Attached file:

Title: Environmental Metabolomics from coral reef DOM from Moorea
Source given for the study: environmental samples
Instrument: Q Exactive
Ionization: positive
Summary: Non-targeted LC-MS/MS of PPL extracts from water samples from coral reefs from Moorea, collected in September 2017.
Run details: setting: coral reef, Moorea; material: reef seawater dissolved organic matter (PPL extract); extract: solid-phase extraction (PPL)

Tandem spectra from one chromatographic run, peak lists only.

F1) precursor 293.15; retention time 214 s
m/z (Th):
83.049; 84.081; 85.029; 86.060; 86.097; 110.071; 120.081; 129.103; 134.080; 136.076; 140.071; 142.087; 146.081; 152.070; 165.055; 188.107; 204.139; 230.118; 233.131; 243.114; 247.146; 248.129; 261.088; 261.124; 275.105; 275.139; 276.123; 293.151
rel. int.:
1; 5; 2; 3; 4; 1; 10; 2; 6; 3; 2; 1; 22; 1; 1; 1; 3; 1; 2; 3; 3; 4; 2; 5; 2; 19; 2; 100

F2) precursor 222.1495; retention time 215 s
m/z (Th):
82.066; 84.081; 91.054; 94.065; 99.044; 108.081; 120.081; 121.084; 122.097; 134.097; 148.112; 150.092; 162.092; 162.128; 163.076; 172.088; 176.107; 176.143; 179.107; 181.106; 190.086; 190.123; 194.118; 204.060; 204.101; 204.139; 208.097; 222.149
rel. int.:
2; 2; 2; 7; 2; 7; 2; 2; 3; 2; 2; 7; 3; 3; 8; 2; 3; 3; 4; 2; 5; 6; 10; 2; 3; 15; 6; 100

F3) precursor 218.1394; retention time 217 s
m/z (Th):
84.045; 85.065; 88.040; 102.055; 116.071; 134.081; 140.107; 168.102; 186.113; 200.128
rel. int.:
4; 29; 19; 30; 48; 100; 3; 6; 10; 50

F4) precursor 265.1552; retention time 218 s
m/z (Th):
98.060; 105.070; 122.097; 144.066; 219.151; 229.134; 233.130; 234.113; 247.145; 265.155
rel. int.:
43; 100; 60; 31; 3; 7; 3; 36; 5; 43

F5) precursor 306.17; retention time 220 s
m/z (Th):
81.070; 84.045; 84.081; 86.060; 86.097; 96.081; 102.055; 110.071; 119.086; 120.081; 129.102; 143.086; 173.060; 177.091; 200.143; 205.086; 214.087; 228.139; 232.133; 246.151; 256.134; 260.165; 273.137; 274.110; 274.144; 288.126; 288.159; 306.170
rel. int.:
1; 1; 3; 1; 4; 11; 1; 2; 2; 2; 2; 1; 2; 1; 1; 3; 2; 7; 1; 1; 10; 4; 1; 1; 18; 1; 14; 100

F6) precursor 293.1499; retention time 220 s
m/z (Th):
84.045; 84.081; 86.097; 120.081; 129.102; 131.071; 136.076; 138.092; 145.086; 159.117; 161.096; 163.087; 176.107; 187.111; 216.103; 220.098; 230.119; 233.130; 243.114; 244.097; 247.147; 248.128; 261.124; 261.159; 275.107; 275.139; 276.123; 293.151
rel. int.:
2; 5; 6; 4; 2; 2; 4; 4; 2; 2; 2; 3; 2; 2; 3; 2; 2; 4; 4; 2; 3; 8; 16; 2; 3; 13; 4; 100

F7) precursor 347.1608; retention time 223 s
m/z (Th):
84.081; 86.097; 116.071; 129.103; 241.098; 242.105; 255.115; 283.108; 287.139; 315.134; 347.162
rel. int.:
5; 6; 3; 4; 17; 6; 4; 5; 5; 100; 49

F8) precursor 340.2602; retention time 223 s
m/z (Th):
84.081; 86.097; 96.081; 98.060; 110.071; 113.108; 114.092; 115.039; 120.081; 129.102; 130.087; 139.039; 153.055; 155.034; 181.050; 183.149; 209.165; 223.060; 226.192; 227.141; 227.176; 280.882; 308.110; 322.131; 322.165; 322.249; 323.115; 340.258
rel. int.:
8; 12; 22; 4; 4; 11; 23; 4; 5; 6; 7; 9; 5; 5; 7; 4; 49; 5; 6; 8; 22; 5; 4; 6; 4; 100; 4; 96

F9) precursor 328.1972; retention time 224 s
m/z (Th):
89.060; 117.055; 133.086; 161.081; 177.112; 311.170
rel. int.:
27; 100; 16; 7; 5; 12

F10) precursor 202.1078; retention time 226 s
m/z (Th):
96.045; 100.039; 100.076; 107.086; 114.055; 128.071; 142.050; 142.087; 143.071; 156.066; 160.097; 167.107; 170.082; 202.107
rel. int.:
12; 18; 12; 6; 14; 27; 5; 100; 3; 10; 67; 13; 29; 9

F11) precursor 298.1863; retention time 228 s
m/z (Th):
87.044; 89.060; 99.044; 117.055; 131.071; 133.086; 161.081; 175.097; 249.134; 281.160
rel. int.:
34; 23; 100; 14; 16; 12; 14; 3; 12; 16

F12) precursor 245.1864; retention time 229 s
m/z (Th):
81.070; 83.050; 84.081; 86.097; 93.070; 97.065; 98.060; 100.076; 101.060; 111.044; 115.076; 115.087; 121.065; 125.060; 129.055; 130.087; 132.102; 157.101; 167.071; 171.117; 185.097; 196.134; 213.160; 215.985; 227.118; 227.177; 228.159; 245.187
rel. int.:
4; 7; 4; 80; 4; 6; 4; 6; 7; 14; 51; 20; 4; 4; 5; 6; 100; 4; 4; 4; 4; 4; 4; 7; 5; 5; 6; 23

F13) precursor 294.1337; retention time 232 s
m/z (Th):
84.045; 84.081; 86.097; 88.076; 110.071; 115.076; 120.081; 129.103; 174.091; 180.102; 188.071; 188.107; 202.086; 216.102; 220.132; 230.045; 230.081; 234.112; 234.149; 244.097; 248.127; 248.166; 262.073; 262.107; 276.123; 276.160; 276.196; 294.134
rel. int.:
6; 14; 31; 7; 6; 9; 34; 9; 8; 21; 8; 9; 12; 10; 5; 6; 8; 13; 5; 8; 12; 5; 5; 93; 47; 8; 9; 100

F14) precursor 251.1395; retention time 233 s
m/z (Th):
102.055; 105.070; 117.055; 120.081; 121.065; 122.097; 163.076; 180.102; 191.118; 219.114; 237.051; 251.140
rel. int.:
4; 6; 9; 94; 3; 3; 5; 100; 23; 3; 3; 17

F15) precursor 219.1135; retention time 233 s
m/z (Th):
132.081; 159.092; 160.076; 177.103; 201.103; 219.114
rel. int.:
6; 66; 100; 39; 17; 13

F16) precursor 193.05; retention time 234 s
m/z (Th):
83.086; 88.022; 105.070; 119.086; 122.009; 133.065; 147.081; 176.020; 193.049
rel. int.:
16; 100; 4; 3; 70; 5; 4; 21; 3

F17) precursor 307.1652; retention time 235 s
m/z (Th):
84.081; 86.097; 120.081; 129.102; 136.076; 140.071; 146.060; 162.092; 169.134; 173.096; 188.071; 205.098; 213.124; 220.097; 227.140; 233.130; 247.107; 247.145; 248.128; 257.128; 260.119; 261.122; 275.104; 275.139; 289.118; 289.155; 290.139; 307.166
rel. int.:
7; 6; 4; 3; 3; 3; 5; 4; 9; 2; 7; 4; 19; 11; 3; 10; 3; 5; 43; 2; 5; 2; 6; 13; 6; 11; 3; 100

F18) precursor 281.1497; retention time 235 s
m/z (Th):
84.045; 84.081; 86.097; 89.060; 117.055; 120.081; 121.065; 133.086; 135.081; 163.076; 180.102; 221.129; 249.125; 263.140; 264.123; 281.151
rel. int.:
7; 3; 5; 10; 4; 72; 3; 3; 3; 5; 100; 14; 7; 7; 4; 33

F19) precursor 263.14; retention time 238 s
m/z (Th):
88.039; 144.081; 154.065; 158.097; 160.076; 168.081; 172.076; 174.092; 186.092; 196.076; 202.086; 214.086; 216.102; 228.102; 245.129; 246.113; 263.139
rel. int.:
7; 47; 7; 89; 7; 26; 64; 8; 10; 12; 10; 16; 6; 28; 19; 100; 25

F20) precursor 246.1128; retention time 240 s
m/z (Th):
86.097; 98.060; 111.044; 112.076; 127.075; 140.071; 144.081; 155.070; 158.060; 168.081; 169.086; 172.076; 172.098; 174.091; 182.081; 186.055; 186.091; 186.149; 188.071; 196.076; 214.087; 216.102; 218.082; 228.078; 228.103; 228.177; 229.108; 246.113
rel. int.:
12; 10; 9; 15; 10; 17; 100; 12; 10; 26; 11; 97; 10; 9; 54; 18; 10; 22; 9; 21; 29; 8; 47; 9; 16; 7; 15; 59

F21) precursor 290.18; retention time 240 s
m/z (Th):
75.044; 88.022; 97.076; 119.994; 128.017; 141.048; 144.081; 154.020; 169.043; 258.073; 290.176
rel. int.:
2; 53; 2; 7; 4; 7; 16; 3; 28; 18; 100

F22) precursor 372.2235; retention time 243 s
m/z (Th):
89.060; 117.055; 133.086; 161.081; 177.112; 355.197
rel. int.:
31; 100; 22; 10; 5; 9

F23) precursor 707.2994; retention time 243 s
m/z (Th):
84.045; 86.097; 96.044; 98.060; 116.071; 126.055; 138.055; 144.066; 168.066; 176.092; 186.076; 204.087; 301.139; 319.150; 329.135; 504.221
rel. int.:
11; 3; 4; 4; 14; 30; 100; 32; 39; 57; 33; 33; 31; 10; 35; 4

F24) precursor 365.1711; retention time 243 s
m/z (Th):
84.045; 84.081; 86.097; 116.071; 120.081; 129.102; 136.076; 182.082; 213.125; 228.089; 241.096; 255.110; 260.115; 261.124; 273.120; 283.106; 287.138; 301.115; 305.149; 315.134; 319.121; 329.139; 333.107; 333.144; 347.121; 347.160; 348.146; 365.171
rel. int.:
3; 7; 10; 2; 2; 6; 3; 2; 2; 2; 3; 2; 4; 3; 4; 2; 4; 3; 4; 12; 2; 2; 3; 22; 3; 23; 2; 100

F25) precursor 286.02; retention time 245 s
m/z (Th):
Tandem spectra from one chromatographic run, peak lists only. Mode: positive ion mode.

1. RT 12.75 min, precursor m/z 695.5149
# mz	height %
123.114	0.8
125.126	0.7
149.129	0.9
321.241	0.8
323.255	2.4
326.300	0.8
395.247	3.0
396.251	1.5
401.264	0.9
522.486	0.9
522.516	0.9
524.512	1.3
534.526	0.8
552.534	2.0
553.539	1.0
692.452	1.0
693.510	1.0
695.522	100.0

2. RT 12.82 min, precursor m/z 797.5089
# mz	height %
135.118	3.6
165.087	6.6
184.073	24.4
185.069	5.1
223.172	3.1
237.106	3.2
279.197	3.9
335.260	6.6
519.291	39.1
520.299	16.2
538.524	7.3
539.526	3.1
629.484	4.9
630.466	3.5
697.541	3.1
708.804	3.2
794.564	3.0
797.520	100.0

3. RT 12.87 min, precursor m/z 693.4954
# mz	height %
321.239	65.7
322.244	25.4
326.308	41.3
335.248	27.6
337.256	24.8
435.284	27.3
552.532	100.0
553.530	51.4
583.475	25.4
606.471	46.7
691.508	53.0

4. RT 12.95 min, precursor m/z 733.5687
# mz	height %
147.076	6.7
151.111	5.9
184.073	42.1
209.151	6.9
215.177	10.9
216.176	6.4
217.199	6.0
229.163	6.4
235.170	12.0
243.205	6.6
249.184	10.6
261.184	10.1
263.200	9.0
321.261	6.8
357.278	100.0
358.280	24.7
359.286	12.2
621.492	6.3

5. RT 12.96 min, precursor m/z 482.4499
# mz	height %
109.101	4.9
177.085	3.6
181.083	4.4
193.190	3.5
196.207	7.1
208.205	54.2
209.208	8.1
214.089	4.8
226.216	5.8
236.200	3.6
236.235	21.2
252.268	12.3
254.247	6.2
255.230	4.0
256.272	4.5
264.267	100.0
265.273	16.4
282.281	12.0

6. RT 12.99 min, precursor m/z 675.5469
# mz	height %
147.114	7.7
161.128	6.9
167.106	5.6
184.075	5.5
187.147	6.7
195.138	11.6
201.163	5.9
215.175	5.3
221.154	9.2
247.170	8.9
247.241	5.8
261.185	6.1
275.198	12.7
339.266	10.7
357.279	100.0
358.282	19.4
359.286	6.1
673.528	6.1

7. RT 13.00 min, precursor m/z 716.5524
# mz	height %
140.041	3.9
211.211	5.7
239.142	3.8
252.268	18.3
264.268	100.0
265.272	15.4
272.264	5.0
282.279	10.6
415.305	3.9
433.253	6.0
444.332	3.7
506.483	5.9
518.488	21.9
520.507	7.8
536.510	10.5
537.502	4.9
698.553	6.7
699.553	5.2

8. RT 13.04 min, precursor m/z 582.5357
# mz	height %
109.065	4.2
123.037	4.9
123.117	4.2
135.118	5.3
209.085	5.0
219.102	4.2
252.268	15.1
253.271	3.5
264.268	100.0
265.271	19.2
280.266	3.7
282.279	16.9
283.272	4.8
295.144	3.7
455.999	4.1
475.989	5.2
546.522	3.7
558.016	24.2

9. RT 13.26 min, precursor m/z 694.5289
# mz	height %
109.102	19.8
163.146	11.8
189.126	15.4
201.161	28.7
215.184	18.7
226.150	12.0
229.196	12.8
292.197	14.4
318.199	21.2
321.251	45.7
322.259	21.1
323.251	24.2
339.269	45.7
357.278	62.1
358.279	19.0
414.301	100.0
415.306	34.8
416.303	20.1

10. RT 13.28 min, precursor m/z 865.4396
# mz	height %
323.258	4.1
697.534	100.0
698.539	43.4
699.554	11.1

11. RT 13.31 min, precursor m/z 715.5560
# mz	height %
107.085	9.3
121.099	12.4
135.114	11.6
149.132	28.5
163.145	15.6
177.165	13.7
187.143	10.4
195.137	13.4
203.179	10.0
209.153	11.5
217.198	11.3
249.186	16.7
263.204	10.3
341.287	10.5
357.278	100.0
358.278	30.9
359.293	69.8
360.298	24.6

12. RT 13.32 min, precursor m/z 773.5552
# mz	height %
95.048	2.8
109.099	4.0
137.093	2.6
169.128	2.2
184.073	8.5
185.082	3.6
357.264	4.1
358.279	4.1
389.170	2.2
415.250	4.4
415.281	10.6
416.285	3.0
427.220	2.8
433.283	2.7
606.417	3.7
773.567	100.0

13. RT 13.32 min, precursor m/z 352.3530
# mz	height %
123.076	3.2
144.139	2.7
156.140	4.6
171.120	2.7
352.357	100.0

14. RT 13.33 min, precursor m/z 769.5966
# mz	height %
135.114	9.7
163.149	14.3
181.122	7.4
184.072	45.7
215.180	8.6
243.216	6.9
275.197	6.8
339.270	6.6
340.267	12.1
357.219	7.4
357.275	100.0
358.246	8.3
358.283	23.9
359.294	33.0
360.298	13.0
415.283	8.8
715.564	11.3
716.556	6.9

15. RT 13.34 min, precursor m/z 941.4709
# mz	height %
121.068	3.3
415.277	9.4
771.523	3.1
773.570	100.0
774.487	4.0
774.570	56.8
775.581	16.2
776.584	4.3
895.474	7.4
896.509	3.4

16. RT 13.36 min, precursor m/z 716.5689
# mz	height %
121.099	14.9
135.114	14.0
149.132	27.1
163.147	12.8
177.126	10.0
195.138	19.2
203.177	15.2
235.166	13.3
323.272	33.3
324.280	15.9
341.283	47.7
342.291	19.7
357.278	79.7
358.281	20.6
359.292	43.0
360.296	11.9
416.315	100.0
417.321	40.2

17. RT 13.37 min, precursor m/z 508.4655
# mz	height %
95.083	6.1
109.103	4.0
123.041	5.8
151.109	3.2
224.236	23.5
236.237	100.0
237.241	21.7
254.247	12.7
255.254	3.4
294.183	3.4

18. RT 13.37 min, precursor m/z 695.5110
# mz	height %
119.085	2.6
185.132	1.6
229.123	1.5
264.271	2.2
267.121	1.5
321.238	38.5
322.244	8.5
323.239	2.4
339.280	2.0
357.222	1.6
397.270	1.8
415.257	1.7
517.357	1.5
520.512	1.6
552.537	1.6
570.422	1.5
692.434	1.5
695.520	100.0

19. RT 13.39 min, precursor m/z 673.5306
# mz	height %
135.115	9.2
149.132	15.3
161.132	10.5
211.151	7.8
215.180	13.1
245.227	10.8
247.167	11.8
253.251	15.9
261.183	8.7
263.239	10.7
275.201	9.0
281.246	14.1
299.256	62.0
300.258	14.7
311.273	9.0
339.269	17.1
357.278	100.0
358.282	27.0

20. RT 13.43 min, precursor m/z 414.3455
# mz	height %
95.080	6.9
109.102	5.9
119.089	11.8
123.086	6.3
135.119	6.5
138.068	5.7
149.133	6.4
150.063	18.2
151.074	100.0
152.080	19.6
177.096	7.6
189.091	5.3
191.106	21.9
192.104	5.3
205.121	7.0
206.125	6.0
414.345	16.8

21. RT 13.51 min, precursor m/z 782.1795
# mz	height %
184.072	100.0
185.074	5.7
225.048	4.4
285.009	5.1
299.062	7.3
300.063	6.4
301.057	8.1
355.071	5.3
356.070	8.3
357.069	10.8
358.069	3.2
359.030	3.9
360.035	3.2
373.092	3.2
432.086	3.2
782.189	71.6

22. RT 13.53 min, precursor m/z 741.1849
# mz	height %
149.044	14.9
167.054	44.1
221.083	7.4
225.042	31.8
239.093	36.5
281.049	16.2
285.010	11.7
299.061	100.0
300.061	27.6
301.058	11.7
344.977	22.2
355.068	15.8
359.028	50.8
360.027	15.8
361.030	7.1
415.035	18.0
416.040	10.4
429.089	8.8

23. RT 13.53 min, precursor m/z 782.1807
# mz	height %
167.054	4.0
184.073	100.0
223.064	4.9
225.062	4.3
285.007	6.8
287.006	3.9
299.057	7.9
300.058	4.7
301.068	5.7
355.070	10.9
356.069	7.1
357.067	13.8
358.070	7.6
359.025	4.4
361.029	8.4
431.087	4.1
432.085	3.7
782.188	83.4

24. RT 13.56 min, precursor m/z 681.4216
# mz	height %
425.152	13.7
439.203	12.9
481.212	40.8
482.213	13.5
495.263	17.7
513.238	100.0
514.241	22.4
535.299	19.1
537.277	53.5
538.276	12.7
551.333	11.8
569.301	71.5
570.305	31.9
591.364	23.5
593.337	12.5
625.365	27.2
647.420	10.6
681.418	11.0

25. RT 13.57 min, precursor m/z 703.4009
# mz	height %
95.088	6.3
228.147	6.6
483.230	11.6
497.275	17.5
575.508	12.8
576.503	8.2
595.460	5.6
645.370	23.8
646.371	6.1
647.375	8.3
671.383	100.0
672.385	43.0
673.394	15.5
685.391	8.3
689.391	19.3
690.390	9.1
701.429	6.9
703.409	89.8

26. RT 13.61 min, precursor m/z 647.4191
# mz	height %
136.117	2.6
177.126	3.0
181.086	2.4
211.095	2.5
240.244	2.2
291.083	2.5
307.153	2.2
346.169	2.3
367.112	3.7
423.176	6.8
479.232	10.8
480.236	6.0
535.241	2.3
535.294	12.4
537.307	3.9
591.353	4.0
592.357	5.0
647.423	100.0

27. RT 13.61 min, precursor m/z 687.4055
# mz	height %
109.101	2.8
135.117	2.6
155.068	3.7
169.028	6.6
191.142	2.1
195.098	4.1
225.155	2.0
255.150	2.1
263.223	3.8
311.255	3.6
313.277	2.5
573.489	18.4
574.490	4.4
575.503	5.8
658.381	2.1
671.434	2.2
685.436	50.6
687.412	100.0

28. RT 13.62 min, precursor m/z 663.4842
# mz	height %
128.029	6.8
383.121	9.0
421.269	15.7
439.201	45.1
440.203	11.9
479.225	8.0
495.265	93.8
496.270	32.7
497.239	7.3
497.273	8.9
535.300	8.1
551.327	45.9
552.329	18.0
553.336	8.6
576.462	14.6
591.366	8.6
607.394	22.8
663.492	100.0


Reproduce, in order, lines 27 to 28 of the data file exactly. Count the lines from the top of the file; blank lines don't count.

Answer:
43; 100; 60; 31; 3; 7; 3; 36; 5; 43

F5) precursor 306.17; retention time 220 s